Top holiday wishes: Mortgage & retirement help

When it comes to holiday wishes, nearly 30% of our respondents said what they would like most is a year off from having to pay rent or a mortgage, followed by 17% who would like to double their retirement savings, and 15% would like to wish away their credit card debt.

Having their rent/mortgage paid for a year was the top wish for all age groups, except for those 55 or older. In this group, 36% would choose to have their retirement funds doubled, suggesting that they are eyeing financial security for their next stage in life.

Respondents younger than age 35 had different concerns in mind when picking their holiday wishes. For this age group canceling their student loan debt was the second most popular option after having the mortgage/rent paid. Since Americans under age 35 carry $612 billion in outstanding student loan debt, this would be a financially prudent choice for many.

Respondents overwhelming chose options that would help their day-to-day finances, but a contingent did choose to take life experiences over financial rewards with 12% wishing for a free trip anywhere in the world and 8% choosing a six-month paid break from work.

Again we saw gender differences in the responses with 14% of women opting for the free trip, making it the third most popular choice amongst the women surveyed. Only 11% of men chose this option. Perhaps, the additional holiday stress women feel is also making them dream for some downtime.

Top 3 wishes chosen by women Top 3 wishes chosen by men
  1. Pay my rent/mortgage for a year (34%)
  2. Cancel my credit card debt (15%)
  3. Take a free trip anywhere in the world (14%)
  1. Pay my rent/mortgage for a year (25%)
  2. Double my retirement savings (22%)
  3. Cancel my credit card debt (15%)

What it all comes down to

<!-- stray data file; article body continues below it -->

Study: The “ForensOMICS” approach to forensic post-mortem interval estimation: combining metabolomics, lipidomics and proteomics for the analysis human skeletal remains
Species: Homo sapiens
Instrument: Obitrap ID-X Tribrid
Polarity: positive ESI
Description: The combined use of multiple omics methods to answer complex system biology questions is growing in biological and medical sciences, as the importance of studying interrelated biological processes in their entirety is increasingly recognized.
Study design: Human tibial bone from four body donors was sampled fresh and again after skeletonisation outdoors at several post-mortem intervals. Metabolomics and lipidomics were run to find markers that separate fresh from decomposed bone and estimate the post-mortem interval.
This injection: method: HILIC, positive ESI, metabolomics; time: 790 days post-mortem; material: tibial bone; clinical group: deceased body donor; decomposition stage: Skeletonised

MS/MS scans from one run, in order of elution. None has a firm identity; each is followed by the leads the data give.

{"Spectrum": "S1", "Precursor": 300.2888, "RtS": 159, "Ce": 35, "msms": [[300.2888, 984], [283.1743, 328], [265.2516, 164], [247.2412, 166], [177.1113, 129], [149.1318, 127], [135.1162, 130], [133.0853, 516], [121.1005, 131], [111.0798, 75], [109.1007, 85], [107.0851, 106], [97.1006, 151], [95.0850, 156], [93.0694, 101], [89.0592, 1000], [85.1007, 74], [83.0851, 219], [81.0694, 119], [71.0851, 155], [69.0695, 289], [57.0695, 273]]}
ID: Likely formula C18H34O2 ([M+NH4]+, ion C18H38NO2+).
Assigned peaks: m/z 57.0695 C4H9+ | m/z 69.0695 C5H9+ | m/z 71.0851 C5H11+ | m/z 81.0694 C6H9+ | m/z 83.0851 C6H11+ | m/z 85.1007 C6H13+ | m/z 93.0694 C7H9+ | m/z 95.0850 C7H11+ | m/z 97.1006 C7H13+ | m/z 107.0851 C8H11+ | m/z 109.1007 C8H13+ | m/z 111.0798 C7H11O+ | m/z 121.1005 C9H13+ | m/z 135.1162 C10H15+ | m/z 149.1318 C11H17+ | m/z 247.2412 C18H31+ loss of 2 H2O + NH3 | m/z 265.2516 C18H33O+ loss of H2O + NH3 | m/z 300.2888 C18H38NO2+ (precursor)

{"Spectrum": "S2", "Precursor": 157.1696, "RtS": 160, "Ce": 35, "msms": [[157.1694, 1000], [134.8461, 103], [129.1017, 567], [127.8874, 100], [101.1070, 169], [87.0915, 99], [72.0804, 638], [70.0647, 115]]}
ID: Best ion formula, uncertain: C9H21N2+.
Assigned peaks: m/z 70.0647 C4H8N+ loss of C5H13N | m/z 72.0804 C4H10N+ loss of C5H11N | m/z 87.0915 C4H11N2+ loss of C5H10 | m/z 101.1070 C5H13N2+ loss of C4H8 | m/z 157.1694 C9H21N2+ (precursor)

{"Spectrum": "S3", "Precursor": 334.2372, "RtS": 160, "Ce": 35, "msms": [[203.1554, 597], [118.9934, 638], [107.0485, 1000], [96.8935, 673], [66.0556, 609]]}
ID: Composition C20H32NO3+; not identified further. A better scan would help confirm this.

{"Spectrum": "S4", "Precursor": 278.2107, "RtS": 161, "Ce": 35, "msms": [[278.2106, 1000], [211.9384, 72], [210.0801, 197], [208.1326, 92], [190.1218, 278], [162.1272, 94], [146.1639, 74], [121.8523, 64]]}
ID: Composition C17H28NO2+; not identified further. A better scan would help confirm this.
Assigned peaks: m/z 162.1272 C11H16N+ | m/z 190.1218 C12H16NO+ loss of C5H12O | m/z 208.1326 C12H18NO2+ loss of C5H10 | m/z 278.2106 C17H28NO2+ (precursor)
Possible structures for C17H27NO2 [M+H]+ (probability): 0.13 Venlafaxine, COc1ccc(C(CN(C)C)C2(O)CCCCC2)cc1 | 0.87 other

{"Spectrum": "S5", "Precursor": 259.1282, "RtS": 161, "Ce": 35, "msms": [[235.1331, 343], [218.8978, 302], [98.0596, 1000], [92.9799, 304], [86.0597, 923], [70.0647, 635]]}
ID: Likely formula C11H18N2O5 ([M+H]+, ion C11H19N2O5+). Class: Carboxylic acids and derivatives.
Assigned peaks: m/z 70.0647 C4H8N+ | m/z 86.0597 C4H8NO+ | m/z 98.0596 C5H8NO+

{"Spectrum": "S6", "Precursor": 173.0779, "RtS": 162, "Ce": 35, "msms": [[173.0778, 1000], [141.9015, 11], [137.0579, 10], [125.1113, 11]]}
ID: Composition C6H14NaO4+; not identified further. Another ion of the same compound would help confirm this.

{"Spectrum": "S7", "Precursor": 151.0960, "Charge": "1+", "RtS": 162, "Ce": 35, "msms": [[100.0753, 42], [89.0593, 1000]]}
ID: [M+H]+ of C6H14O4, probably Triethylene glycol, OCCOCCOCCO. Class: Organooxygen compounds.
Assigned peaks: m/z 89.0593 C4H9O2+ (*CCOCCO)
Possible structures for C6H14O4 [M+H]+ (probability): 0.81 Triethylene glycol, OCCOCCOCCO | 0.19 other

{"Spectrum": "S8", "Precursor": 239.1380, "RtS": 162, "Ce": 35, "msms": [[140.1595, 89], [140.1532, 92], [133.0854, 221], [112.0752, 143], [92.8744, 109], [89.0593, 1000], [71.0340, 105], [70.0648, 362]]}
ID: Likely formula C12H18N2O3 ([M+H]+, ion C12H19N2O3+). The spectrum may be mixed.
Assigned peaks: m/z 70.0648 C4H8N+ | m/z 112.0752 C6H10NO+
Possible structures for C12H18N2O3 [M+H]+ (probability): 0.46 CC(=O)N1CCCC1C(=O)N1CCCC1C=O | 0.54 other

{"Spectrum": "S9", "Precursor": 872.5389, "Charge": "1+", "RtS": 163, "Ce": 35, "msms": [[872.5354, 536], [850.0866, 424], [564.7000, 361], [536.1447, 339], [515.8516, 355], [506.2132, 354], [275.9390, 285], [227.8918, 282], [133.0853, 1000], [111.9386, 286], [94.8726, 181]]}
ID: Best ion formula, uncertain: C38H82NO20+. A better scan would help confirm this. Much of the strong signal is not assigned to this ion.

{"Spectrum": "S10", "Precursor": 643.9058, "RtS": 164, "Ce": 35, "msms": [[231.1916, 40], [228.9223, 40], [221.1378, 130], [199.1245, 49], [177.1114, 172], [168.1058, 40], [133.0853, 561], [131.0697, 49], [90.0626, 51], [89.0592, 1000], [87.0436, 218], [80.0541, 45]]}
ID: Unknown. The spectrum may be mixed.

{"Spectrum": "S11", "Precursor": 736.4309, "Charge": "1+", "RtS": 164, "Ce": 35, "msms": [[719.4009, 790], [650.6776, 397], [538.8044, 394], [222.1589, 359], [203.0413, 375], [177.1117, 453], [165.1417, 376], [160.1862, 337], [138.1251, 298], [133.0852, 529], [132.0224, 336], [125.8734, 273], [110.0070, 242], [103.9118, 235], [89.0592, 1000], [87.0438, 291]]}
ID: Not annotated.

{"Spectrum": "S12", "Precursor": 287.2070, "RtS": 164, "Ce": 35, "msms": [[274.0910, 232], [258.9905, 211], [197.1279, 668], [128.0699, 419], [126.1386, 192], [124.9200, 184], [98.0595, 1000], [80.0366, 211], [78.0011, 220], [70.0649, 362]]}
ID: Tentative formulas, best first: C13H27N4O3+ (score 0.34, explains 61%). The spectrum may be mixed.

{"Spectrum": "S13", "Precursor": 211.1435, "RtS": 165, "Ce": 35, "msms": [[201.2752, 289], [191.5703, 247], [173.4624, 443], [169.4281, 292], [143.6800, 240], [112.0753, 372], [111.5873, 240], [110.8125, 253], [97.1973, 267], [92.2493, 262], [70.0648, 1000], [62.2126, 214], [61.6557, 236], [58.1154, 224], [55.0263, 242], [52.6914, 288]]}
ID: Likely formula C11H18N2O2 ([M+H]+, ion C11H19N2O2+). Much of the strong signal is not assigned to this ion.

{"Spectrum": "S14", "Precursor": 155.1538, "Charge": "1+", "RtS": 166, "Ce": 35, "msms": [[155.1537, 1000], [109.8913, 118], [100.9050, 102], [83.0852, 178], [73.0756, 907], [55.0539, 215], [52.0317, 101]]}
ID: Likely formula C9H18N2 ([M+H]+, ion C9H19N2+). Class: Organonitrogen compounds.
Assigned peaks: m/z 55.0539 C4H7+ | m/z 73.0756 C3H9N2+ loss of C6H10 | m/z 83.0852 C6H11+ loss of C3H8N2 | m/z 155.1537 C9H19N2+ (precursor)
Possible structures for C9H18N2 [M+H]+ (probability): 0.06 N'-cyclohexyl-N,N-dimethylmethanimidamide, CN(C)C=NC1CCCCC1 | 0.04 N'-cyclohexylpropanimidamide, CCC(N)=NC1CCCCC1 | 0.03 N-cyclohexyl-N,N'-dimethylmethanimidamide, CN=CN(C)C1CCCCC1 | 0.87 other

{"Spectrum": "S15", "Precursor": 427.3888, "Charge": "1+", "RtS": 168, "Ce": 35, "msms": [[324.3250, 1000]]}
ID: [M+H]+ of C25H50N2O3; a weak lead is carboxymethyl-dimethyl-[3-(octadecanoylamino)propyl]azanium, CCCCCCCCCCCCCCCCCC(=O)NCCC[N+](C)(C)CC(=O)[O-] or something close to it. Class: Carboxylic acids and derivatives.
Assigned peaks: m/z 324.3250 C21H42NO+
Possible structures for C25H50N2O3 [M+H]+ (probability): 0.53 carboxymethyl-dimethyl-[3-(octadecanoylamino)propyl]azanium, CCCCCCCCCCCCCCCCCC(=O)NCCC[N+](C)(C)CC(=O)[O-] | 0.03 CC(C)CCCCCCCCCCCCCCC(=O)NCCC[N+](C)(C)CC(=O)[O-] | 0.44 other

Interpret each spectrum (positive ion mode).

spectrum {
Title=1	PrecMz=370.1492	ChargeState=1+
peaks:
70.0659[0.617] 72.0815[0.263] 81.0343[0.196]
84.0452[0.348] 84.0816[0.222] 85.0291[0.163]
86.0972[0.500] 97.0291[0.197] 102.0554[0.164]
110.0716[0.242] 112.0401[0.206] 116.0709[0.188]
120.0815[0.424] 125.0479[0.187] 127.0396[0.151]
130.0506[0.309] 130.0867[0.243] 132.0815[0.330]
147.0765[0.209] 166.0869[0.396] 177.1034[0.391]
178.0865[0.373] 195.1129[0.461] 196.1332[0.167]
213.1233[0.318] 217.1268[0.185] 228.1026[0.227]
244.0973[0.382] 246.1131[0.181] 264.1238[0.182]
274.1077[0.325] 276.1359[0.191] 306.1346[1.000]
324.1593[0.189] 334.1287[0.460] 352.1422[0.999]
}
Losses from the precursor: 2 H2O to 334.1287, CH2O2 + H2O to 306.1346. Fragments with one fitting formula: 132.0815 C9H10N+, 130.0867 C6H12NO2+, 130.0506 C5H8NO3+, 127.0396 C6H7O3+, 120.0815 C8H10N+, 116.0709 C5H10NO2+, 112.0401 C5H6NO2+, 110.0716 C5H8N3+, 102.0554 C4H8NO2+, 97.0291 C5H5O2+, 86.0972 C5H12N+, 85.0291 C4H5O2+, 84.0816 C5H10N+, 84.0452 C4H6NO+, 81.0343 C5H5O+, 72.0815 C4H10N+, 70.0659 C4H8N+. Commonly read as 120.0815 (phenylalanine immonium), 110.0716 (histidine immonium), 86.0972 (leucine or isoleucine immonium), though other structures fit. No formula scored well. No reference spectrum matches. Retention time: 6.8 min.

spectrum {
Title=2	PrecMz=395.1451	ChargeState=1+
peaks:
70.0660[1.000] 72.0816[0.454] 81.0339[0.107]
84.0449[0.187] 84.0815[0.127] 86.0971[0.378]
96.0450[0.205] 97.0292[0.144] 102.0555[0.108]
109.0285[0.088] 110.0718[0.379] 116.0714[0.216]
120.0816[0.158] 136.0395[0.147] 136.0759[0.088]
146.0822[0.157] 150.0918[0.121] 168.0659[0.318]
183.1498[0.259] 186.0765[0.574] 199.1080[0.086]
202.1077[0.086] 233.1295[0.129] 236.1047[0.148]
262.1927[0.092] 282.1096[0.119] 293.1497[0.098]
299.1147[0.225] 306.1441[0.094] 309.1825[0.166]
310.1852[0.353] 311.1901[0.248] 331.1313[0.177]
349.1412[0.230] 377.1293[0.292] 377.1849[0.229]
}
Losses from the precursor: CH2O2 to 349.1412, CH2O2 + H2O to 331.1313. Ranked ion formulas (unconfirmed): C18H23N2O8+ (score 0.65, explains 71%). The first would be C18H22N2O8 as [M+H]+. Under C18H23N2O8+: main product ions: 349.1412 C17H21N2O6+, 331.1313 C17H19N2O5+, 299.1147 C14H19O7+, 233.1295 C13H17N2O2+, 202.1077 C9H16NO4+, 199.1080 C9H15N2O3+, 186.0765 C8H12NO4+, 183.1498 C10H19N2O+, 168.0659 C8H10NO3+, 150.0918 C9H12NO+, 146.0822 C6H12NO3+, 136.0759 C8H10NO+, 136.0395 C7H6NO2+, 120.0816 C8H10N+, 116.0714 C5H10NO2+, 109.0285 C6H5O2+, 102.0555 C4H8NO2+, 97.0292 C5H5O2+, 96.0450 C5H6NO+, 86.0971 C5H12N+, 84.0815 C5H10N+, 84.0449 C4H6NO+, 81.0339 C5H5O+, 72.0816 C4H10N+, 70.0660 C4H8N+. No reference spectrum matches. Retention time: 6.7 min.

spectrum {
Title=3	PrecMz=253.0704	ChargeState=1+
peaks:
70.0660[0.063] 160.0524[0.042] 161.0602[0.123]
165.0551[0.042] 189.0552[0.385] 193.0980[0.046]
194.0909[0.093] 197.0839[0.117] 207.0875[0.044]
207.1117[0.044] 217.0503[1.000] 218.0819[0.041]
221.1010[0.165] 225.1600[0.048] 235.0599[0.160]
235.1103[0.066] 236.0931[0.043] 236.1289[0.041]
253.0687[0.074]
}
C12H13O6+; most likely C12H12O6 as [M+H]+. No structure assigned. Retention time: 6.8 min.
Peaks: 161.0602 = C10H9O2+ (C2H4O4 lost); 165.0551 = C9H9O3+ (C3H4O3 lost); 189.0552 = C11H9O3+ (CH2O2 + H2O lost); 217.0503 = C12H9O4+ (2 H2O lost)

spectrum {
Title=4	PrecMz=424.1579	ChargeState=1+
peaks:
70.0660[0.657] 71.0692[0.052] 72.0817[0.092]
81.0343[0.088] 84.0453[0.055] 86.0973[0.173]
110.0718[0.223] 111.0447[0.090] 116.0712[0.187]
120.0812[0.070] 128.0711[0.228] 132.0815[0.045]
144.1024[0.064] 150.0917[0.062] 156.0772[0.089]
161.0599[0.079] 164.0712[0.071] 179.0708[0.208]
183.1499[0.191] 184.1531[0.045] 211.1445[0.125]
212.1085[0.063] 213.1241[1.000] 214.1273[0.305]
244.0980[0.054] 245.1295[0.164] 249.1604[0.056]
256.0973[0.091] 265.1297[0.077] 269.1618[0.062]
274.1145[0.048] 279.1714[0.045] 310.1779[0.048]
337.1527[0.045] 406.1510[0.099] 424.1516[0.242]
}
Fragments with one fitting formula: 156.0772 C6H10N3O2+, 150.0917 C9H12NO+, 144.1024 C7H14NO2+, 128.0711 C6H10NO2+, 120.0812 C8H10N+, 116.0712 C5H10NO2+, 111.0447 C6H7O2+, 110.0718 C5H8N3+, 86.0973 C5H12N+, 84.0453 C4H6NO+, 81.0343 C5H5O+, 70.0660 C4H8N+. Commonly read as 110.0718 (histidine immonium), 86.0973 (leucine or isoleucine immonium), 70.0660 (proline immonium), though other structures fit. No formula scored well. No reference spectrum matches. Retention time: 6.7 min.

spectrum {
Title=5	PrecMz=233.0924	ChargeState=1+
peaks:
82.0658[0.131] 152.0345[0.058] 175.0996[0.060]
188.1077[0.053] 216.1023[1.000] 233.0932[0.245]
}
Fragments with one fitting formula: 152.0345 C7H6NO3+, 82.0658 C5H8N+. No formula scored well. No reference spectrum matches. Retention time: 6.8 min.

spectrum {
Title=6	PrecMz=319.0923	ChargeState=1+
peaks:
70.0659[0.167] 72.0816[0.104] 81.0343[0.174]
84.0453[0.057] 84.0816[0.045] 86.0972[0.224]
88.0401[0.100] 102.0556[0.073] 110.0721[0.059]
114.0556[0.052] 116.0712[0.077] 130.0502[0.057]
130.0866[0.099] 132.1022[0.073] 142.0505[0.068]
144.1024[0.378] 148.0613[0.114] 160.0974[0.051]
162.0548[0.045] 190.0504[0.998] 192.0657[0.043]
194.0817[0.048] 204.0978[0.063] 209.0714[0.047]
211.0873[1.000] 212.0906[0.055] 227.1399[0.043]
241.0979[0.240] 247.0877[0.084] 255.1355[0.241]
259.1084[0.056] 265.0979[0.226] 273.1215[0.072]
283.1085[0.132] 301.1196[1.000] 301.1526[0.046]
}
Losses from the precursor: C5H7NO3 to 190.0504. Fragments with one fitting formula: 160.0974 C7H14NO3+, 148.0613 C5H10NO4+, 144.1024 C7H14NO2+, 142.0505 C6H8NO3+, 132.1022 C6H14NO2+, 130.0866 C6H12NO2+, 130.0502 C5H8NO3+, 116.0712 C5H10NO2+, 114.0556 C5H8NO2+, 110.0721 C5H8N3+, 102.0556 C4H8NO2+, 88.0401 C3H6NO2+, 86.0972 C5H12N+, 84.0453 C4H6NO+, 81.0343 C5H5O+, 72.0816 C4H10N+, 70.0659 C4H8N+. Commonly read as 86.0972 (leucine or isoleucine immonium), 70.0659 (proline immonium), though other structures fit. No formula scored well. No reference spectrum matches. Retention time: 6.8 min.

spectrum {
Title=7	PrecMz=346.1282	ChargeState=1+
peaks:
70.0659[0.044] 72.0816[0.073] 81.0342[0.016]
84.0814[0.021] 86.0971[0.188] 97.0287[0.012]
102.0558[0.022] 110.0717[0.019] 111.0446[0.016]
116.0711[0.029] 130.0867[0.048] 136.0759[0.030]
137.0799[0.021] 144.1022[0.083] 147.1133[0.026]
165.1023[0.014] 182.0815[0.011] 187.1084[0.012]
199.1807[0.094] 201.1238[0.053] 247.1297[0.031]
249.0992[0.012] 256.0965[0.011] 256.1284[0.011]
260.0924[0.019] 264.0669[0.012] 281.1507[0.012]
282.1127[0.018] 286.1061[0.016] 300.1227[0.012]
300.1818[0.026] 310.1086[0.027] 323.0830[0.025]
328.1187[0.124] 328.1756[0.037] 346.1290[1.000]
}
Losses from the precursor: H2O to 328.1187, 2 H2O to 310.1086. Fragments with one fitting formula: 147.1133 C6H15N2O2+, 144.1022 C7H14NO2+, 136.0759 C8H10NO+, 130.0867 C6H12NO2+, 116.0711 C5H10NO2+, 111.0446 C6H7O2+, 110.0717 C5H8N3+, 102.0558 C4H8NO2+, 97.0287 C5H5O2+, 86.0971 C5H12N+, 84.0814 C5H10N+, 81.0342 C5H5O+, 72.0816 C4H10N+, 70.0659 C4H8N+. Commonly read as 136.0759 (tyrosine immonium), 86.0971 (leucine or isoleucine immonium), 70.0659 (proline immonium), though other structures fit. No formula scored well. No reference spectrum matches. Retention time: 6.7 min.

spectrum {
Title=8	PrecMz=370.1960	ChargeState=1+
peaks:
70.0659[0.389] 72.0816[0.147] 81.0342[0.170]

It’s clear from these findings that Americans are searching for a balance between practicality and enjoyment of the season during the fall and winter holidays. Financial concerns don’t fall away with the coming of some downtime meant to be used to relax with friends and family. In fact, they may become more pronounced as we spend more money than we normally would during November and December to buy gifts, food, and the trappings that come with holiday celebrations.

The fact that most of those who participated in our survey are most thankful for good health rather than what is in the bank says a lot about what we truly value. However, our thoughts are never far from present and future financial obligations, even as we give ourselves a pass to take some time away from the daily grind and have some fun. More than anything else, the results of this survey tell us that even though we are heading into the season of giving, personal financial stress will greatly influence how charitable Americans are likely to be. However, it's not too late to start budgeting and working on how to manage your money so you'll be in a better position come next holiday season.


FinanceBuzz conducted this survey on Oct. 2, 2019 by polling 1,000 U.S. adults using the Pollfish platform.

Author Details

Robin Kavanagh

Robin is a freelance writer who lives on the South Carolina beach. She has spent the last 20 years writing about all kinds of topics for publications such as The New York Times, Yes! Magazine, Next Tribe, Parenting, and various trade magazines. On, you’ll find her mostly writing about smart ways to use credit cards, navigating personal loans, how to save when traveling, and ways to improve your financial health.